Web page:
Koonin, CRISPR and the war

Working with Estonian-American scientist Kira Makarova, in 2002 Eugene Koonin identified the genetic region known as CRISPR-Cas. Three years later his group discovered its natural function. He continues to work on microbial defense systems.

“Science in times of war: oppose Russian aggression but support Russian scientists” is the heartfelt article recently published by Eugene Koonin in EMBO Reports. Koonin is a leading evolutionary molecular biologist and a CRISPR pioneer. Born and raised in Moscow, he left the USSR a few weeks before it dissolved in 1991 and moved to the US where he works at the National Center for Biotechnology Information (NCBI-NIH).

He was elected Member of the National Academy of Sciences of the USA in 2016 and Foreign Member of the Russian Academy of Sciences (RAS) in 2019 but resigned from the second one at the end of February this year. You can read why in the excerpt below, and learn more about his outstanding contribution to science and the CRISPR field in this PNAS profile.

“Not that I did not have my doubts accepting the nomination in 2019: 5 years earlier, Russia had illegally annexed Crimea, started a deplorable, even if small-scale war in the East of Ukraine, and, appallingly, supplied the weapons with which separatists shot down a commercial plane, killing hundreds of civilian passengers. I suppressed those doubts, though, telling myself that, despite its inevitable loyalty to the government, the RAS represented the Russian scientific community, not the Putin government. More personally, my nominator was a dear friend, an outstanding scientist, who could not possibly endorse those atrocities”.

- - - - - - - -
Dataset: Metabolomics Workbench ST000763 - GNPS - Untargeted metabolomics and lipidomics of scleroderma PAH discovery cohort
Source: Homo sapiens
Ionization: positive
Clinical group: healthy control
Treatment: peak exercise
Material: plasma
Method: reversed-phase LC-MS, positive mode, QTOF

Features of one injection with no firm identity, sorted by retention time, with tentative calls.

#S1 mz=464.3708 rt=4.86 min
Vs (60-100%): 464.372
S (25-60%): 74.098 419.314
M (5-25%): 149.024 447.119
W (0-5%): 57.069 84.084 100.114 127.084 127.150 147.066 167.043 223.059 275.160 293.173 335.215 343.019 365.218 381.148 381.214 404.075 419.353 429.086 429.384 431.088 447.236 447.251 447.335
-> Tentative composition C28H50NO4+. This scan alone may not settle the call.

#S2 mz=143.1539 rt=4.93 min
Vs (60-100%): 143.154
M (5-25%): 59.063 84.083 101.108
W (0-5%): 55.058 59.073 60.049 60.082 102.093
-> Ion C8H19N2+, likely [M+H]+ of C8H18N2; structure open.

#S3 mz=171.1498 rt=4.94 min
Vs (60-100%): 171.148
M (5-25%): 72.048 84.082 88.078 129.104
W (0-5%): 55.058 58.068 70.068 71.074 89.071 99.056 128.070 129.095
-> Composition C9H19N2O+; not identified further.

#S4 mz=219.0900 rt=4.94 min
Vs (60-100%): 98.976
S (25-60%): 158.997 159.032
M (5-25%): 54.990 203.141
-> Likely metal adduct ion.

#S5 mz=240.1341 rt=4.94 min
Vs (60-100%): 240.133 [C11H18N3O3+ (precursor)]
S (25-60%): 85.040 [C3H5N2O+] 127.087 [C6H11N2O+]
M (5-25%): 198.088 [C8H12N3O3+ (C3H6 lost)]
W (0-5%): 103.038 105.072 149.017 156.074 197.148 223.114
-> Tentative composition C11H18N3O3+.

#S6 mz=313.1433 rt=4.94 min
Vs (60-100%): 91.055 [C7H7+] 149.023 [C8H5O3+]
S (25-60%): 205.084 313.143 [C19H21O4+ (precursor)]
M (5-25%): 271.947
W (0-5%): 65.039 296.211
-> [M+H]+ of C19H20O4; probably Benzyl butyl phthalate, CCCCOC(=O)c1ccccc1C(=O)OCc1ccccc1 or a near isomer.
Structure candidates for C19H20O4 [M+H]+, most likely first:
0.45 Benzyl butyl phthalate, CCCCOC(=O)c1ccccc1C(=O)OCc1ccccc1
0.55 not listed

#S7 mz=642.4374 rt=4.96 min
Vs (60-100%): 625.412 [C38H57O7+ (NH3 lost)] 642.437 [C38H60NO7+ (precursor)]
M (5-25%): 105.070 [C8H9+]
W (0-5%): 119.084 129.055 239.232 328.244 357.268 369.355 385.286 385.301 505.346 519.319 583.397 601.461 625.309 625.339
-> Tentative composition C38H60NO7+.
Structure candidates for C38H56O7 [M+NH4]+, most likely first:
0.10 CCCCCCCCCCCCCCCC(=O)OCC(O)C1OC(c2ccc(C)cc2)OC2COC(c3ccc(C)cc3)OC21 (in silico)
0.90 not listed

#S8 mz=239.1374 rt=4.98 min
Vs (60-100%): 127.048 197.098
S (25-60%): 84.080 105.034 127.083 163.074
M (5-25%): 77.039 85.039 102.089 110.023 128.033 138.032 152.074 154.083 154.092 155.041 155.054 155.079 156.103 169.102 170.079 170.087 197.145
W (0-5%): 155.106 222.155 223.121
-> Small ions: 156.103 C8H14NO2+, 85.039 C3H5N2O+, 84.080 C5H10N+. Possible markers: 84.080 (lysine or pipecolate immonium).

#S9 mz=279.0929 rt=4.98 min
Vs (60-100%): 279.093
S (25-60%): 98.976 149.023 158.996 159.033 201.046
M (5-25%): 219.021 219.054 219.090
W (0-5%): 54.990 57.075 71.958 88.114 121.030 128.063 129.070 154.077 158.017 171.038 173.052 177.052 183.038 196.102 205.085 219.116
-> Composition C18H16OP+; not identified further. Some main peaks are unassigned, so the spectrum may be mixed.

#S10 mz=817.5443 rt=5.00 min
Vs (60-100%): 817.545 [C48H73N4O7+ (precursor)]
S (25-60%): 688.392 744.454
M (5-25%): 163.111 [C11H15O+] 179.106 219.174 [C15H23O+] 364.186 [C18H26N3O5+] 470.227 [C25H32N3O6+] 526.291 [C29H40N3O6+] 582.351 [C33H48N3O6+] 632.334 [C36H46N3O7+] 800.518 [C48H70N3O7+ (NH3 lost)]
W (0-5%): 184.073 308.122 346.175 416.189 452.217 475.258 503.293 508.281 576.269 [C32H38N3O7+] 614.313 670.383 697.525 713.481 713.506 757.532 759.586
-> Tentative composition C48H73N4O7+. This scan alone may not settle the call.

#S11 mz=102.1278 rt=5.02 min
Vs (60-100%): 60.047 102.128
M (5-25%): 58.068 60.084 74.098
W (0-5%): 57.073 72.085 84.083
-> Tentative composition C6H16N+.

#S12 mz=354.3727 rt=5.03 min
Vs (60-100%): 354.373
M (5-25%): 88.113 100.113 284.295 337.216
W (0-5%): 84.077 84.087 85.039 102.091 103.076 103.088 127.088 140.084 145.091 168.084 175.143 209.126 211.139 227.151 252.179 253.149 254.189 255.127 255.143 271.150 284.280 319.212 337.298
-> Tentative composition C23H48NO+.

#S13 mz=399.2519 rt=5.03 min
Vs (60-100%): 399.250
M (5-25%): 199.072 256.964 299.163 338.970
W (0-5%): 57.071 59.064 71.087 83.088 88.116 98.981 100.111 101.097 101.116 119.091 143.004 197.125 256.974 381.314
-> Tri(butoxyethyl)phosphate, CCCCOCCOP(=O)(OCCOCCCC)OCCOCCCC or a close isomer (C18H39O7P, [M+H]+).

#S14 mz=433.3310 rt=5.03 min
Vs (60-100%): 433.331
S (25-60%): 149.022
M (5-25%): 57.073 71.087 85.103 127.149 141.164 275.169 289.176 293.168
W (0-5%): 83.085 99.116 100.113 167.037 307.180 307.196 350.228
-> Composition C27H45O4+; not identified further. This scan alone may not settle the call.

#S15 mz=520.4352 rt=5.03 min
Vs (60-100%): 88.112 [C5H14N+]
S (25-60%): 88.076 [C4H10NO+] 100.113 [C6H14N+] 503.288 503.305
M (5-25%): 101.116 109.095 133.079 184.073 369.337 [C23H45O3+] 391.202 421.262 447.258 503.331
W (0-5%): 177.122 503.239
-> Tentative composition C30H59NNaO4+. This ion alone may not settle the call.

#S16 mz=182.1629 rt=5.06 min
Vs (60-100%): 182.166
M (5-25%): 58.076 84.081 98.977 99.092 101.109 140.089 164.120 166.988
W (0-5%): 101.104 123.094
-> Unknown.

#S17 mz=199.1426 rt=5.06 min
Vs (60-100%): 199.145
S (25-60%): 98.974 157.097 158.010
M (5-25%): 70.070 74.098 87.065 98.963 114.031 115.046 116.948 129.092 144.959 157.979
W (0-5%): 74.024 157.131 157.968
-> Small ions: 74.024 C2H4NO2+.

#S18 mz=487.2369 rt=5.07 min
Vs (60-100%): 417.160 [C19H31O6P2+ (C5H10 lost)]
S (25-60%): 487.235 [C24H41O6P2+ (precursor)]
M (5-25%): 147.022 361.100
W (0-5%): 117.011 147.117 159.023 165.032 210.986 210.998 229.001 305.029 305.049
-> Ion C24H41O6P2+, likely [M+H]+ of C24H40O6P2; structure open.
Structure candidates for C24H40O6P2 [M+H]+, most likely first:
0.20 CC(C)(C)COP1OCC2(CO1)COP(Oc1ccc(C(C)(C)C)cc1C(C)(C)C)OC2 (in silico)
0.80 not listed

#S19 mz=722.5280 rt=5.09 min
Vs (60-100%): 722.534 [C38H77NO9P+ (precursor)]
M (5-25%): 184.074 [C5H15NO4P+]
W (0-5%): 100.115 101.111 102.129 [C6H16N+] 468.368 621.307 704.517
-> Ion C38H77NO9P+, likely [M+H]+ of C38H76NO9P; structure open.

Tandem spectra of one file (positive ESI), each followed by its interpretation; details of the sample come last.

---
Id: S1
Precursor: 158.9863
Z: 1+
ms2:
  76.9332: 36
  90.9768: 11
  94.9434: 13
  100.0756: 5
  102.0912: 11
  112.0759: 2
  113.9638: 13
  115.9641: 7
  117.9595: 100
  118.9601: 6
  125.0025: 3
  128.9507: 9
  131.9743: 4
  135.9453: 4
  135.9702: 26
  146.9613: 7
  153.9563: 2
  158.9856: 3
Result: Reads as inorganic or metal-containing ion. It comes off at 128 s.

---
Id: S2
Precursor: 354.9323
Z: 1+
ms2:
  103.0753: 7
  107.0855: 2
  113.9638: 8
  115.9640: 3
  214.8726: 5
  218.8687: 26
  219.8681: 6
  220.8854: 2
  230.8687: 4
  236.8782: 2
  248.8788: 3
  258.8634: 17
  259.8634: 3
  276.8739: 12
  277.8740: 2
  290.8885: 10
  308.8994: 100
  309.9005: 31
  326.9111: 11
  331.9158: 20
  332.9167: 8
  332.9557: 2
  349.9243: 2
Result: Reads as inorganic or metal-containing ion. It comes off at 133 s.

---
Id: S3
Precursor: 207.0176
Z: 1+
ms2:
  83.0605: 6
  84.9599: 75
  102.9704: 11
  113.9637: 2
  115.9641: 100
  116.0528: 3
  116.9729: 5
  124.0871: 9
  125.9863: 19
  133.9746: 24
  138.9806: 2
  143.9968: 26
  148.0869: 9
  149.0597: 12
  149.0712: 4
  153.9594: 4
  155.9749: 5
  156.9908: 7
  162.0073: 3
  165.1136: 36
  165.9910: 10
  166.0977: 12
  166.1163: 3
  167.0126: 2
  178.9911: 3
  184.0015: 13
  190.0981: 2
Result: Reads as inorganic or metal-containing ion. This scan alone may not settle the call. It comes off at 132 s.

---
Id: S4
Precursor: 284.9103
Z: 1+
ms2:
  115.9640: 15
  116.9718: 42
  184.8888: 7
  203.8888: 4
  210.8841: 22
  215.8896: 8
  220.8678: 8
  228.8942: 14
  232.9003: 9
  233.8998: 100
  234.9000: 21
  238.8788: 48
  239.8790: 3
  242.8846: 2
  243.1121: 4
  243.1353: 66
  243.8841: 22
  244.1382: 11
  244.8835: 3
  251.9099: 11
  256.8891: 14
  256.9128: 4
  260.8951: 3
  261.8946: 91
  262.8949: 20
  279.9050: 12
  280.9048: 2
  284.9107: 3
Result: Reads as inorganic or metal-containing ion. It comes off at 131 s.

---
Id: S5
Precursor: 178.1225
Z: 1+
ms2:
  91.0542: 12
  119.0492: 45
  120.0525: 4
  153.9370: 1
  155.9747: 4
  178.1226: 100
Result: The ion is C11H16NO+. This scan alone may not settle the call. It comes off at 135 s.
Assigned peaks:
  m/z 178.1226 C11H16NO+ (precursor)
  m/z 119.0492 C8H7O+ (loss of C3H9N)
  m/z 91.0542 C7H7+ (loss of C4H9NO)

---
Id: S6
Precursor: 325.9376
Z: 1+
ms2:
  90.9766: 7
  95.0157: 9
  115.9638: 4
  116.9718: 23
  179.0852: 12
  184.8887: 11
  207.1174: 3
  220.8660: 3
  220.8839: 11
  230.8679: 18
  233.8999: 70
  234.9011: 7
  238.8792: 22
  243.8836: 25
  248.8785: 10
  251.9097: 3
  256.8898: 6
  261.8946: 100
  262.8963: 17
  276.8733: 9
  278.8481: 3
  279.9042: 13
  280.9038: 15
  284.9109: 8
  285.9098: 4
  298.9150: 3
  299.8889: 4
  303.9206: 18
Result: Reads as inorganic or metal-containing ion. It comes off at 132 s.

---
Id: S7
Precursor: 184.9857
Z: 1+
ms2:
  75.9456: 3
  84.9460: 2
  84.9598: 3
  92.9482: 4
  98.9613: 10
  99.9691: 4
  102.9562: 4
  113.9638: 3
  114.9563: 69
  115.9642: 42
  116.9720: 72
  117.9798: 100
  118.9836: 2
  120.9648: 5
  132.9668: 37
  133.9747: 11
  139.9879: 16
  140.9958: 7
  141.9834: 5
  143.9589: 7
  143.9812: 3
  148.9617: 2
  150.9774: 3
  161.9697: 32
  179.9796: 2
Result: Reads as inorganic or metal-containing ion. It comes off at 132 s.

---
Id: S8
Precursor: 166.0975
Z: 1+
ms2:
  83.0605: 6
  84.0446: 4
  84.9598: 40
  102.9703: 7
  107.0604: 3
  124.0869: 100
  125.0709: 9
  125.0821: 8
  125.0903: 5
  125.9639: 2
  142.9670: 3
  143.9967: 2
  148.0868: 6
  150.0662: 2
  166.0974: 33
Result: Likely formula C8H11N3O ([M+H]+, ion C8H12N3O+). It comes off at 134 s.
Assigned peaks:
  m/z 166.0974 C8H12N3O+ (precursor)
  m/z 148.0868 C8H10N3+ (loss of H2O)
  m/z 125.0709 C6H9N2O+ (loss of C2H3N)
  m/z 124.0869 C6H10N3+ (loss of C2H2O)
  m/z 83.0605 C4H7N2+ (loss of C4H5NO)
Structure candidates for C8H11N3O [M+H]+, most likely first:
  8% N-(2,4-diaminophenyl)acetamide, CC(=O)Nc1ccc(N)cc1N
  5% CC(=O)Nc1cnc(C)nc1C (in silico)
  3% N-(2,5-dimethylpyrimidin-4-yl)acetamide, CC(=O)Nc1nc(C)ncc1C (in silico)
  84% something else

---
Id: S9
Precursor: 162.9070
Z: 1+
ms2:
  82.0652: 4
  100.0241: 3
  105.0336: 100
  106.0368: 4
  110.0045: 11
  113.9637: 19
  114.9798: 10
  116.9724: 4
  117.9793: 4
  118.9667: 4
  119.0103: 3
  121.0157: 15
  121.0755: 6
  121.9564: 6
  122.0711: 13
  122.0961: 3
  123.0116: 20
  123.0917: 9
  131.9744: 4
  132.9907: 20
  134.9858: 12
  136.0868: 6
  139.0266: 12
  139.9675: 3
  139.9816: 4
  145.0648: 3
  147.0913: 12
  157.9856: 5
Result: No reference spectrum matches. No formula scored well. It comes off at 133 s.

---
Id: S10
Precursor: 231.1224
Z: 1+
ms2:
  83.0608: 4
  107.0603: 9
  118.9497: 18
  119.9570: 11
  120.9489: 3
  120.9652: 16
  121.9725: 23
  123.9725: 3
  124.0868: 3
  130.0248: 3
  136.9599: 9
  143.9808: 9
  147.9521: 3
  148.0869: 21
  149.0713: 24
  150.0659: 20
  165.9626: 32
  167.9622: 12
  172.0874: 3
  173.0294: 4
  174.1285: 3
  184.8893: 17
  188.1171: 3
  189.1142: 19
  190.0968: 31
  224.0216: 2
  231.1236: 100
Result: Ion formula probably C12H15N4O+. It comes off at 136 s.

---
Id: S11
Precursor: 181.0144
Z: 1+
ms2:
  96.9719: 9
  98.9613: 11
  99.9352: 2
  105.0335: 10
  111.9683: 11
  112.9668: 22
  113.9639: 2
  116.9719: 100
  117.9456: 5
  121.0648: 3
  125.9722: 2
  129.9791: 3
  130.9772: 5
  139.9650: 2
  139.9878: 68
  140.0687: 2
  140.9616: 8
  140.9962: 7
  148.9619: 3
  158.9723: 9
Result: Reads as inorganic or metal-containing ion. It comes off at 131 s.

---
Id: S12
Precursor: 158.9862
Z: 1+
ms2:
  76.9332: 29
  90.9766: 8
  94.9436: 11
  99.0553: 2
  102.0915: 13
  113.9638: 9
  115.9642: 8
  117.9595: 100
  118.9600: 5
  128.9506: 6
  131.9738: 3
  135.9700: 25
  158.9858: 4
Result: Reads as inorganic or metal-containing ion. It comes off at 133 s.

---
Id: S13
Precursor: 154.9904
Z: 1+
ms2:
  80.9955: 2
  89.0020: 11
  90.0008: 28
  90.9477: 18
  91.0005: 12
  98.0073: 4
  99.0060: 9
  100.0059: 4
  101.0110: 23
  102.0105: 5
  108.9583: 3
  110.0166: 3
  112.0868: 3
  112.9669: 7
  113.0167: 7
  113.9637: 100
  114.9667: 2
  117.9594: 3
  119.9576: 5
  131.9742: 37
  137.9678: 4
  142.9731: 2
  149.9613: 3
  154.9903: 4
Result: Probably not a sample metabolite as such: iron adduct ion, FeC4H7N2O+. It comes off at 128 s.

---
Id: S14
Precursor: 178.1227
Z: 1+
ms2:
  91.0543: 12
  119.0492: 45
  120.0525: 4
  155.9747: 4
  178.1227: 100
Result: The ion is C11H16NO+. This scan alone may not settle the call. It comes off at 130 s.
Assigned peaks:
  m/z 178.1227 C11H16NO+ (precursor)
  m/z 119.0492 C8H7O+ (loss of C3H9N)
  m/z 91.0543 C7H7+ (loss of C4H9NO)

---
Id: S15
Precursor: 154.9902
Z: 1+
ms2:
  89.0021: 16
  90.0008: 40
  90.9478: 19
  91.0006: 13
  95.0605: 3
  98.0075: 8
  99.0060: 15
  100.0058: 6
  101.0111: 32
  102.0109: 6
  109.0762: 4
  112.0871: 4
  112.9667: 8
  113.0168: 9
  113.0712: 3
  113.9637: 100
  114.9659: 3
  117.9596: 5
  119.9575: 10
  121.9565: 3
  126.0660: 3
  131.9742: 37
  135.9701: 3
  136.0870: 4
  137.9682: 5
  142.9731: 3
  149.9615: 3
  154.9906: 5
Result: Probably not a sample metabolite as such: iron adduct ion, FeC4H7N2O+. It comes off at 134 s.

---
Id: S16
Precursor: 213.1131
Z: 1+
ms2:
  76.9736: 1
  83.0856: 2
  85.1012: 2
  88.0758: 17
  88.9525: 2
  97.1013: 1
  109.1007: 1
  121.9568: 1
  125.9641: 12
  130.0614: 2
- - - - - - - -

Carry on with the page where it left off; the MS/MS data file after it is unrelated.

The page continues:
“On February 26, 2022, I sent an open letter to the President of the RAS, Alexander Sergeev, in which I stated that unless the RAS—or at least, its leadership—formally condemned the war within 48 h upon the receipt of my letter, I had no other choice than to resign my membership. I further noted that, at this point, my membership felt like a disgrace and not an honor anymore. Some commentators disapprovingly branded my letter an ultimatum, which is nonsense, because the RAS could not care less about one member. My point was that, in the wake of the tragedy unleashed by the Russian government, I found it morally impossible to remain affiliated with the RAS unless it publicly dissociated itself from the war. I also felt it made sense to make my position public. Predictably, I received no response, and accordingly, consider my membership null and void”.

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